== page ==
Social policy

We aim to reduce child poverty in Tanzania for all children, especially the most marginalized.

2 children looking out a window
UNICEF/Holt

Challenge

Tanzania has made sustained economic progress in the last decade with GDP growth of over 6 per cent per annum. At the same time, it has delivered heartening results in the MDG 4 target for child survival, reducing under-five mortality by 40 per cent between 2005 and 2015. To ensure that the fruits of development reach all sections of society, the government's seminal Tanzania Development Vision 2025 clearly articulates the agenda for transforming the country into one that is equitable, safe and provides an enabling environment in which children can thrive.

The historic thrust of Tanzania’s egalitarian policy is undermined by deep social disparities which limit children’s access to services and life chances. Inequities in education, health, water, sanitation and protection from violence exist at multiple levels, including a child's place of residence, gender and family socioeconomic status. As long as these remain, Tanzania’s efforts to build a strong foundation for sustained growth will be hampered.

As Tanzania approaches middle-income status, rapid population growth, growing urbanization and the increase in the absolute number of poor people in the country are causes for concern. More than a quarter of Tanzanians still live in poverty, unable to put food on the table, access healthcare or keep a roof over their heads. Poverty has devastating effects on children. Nearly one third of Tanzanian children live in income poverty while as many as 74 per cent experience multidimensional poverty, suffering deprivation in three or more areas such as health, nutrition, water, sanitation, housing, education, child protection and access to information.

The multiple effects of poverty on children are also crippling. Even temporary deprivation experienced by young children, for example a period of food insecurity or missed schooling, can have a profound impact on their future capabilities and, in turn, their nation’s future prospects. This is of particular concern given the fact that half of Tanzania's population is under 18 years of age.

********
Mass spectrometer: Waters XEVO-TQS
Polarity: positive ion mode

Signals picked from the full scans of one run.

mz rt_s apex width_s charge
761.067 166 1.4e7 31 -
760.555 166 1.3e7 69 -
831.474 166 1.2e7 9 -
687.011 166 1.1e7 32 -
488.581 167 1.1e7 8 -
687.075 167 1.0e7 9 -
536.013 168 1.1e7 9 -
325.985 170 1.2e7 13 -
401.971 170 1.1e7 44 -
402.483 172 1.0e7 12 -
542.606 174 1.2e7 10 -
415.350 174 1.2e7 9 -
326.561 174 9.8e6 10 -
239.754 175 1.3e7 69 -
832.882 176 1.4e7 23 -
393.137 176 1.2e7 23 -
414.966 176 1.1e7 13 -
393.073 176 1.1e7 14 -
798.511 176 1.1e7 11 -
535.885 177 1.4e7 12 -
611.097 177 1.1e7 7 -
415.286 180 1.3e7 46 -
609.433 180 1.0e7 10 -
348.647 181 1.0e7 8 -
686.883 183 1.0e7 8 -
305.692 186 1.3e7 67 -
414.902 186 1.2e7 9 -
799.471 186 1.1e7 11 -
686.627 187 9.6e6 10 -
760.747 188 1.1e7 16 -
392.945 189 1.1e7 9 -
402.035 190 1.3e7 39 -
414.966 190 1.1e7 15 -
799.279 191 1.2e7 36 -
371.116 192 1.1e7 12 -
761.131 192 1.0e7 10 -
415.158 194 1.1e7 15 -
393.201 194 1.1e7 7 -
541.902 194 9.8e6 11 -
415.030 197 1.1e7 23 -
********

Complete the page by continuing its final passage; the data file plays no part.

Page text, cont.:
Solution

What is UNICEF doing?

To ensure the best future for Tanzania’s children, UNICEF focuses on generating knowledge on the situation of women and children in Tanzania for evidence-based advocacy and planning, including strengthening the national statistical system; ensuring adequate, efficient, effective and equitable public spending for the benefit of children and their families; and promoting the development of a comprehensive and integrated social protection system to reduce poverty and vulnerability.

UNICEF is supporting the Tanzanian government to build a child-sensitive social protection system, track public spending and expand the fiscal space for children.
  

What we want to achieve by 2021

Reduced child poverty in Tanzania at national and sub-national levels through quality, evidence-based policies, programmes and budgets designed for all children, especially the most marginalized. Some of the key planned results are:

  • High-quality strategic research and analysis on child poverty available and utilized for evidence-based planning and budgeting.
  • Measurement and reporting on child poverty institutionalized within government.
  • National and sub-national statistical systems strengthened to collect and analyze data on the rights of children, including robust Five-Year Development Plan (FYDP II) and SDG monitoring.
  • The needs and rights of children, particularly the most vulnerable, prioritized in national and sub-national policies and plans.
  • Increased public resources for children leveraged, quality of spending regularly monitored, and innovative financing mechanisms for children’s well-being put in place.
  • Inequities in public policy, budget formulation and implementation processes better understood, and strategies for addressing them identified and implemented.
  • Children able to access a comprehensive and integrated social protection system that is increasingly funded by domestic resources.